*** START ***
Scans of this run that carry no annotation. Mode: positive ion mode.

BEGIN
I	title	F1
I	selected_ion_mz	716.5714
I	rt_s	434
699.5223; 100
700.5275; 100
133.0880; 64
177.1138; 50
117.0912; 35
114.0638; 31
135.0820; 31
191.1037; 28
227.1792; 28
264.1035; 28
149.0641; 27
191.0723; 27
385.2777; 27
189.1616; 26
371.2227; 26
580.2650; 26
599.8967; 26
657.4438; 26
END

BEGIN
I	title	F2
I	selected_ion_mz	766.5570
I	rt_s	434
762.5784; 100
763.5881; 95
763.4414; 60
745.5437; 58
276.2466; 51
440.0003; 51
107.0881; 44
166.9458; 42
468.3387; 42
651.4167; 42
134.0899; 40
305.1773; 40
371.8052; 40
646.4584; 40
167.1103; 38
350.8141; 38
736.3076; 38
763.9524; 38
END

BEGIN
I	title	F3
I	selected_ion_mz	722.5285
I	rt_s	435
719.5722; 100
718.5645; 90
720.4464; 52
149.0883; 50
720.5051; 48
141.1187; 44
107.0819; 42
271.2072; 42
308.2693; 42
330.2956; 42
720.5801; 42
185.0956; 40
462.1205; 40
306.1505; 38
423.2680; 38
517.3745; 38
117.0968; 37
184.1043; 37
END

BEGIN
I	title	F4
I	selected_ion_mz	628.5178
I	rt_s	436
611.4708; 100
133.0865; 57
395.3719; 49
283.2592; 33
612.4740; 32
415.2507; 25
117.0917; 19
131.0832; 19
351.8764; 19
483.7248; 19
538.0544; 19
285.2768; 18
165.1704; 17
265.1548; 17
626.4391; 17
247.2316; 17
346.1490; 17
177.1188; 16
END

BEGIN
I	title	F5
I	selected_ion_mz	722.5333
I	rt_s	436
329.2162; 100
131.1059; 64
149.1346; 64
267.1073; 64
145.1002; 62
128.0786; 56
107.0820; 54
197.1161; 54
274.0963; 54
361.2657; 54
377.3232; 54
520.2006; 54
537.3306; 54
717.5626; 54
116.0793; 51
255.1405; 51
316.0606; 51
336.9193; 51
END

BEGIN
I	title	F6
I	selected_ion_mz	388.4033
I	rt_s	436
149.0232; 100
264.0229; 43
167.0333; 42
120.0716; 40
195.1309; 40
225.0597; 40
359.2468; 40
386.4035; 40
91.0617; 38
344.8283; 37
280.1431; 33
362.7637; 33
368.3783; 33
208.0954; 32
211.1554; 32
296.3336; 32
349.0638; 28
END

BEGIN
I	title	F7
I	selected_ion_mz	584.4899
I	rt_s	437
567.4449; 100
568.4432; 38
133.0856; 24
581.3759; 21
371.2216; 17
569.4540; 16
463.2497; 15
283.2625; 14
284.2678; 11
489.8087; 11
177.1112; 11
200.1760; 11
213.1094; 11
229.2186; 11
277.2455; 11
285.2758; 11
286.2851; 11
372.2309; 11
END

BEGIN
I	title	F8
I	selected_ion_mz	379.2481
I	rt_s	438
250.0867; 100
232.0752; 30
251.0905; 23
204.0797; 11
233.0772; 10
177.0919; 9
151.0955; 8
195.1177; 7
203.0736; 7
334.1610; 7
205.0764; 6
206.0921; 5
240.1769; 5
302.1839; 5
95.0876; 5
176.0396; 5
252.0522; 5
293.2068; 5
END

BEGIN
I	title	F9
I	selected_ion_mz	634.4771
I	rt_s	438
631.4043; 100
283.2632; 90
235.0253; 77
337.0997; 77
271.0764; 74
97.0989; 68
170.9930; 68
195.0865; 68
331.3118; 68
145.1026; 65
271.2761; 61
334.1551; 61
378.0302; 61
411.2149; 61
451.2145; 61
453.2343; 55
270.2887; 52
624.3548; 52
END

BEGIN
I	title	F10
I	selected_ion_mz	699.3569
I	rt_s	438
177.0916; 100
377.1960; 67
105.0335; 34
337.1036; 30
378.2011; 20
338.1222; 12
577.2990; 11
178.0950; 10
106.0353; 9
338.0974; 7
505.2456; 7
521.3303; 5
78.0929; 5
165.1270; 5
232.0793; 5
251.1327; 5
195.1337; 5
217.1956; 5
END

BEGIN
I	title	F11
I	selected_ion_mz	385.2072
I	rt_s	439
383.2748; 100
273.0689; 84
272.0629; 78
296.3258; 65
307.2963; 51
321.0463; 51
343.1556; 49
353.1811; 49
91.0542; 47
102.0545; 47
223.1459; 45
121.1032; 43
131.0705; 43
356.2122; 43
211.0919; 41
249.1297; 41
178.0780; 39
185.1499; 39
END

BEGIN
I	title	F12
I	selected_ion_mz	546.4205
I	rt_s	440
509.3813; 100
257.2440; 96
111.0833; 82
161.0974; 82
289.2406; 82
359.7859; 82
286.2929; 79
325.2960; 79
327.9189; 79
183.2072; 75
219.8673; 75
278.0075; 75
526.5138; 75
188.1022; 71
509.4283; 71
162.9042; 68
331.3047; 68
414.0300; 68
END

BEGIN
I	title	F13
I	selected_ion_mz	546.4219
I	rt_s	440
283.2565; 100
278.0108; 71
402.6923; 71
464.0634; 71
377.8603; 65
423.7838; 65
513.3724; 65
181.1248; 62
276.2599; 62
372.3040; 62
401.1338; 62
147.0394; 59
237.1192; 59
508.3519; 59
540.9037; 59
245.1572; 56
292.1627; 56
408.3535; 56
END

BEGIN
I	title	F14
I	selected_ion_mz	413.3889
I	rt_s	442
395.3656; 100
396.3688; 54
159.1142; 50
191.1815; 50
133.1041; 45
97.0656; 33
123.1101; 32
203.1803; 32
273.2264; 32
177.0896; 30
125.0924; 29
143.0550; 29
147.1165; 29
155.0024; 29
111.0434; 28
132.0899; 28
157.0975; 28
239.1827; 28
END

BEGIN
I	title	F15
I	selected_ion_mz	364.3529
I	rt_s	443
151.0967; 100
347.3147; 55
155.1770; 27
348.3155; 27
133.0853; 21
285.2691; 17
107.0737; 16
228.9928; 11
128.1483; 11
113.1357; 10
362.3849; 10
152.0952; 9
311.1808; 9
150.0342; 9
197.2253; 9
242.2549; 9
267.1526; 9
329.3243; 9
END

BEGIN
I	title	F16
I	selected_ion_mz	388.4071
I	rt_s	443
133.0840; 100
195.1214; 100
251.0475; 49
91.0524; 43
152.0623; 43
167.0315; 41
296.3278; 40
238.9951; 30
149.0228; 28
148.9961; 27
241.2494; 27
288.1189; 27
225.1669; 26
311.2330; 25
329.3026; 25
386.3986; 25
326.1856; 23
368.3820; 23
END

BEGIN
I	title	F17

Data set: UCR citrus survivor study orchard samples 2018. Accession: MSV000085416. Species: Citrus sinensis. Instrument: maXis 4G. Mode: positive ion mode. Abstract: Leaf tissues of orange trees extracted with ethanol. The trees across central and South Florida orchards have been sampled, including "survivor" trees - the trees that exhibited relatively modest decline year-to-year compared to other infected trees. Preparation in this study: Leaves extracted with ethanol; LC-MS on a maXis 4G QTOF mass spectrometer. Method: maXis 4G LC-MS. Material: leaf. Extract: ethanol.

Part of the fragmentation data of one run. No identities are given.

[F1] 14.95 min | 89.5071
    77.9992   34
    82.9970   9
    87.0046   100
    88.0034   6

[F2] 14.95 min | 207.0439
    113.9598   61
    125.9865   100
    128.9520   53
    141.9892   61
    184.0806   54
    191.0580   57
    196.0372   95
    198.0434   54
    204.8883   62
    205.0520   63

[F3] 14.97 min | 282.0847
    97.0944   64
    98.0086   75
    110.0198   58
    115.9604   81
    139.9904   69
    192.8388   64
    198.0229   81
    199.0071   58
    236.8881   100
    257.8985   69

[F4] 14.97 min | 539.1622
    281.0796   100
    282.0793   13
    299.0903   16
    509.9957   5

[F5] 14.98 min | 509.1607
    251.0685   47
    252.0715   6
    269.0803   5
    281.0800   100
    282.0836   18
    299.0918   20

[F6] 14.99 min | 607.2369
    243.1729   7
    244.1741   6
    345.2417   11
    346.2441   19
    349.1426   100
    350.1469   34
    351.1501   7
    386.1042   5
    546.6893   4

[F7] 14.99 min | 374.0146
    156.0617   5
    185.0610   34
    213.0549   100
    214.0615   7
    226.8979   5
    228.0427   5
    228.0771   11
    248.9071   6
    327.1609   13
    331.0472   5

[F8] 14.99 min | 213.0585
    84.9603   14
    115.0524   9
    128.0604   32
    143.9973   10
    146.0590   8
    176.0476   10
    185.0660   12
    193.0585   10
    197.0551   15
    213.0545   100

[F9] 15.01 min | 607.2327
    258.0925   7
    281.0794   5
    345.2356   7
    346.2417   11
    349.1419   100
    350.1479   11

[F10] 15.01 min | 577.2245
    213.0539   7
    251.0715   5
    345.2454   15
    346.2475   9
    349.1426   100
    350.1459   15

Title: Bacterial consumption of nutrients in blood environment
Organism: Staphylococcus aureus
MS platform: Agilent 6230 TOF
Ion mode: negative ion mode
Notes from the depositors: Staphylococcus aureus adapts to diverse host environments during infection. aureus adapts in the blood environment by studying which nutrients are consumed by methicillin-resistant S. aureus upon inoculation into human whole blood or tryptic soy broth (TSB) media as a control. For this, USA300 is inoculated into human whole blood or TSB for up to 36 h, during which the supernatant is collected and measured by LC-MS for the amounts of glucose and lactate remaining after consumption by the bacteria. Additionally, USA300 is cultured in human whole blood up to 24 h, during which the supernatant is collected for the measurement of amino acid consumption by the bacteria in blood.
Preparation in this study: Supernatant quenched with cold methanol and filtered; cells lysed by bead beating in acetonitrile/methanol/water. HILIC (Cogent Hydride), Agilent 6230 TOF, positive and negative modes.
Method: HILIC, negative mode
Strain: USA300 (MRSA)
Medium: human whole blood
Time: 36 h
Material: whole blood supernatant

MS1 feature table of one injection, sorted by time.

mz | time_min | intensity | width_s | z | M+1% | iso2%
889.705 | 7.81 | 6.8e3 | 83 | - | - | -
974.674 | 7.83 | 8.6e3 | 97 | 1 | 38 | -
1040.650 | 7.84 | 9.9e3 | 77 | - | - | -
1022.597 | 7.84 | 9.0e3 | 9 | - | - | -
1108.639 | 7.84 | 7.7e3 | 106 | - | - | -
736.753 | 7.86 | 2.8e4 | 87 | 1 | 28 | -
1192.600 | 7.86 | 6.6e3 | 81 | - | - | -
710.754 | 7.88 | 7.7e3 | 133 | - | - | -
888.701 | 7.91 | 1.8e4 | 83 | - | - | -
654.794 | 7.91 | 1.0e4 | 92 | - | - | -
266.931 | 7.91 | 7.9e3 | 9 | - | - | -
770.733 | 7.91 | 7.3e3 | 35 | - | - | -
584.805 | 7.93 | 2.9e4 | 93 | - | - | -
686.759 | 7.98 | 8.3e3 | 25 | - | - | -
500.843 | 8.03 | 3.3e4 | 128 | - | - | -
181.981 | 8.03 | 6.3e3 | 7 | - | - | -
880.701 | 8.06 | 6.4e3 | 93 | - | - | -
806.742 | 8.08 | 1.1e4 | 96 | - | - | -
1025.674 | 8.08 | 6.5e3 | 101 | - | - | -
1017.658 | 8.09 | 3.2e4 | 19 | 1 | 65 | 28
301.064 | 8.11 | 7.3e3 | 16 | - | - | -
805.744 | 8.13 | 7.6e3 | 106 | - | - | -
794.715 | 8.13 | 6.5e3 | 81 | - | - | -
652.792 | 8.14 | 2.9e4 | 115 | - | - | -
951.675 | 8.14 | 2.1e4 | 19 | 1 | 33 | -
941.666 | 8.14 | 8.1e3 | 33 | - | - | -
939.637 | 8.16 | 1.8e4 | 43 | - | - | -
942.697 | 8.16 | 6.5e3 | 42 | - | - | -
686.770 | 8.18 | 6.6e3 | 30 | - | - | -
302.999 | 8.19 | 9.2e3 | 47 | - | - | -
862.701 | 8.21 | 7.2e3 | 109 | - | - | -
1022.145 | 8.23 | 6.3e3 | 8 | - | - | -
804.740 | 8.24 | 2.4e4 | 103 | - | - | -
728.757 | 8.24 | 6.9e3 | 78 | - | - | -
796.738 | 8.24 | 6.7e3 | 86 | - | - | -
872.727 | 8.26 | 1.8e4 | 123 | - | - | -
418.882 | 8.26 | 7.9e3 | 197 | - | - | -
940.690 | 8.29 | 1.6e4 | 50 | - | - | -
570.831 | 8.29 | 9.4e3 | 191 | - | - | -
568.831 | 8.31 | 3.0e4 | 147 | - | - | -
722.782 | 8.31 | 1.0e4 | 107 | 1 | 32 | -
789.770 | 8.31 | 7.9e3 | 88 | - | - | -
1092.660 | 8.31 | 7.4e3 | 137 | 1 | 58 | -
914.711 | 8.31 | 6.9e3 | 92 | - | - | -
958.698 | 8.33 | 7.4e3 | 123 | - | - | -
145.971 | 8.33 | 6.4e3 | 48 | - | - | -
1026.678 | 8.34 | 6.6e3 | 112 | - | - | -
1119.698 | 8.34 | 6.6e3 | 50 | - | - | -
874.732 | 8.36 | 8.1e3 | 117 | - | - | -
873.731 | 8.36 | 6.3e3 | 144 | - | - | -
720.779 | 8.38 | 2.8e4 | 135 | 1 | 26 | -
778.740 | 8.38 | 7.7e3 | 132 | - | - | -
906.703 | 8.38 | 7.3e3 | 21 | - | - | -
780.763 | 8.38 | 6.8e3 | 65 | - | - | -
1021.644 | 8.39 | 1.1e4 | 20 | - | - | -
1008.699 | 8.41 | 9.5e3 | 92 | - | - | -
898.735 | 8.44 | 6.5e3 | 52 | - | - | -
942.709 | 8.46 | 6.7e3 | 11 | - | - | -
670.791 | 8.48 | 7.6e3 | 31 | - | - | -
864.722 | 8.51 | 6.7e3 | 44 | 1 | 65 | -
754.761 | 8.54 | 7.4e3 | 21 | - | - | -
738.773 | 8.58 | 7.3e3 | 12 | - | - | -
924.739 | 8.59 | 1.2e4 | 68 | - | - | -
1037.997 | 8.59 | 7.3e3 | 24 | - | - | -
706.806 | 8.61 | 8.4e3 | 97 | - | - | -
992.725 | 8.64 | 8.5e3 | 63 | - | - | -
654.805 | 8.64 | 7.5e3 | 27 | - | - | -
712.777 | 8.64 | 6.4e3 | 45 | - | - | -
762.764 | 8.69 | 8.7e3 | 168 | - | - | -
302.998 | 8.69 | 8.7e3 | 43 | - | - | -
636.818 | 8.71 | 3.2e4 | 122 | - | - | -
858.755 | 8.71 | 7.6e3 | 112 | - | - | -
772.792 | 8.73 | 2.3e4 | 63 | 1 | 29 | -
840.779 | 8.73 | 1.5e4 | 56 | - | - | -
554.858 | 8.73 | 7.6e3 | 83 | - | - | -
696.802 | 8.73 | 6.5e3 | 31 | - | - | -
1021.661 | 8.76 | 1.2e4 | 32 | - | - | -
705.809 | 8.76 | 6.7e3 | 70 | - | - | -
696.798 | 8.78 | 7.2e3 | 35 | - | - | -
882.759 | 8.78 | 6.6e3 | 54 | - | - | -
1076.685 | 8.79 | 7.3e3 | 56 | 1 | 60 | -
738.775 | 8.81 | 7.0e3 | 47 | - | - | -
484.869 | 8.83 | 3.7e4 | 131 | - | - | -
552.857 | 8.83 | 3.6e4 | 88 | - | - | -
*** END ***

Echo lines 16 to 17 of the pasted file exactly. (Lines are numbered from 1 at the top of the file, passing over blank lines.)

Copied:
149.0641; 27
191.0723; 27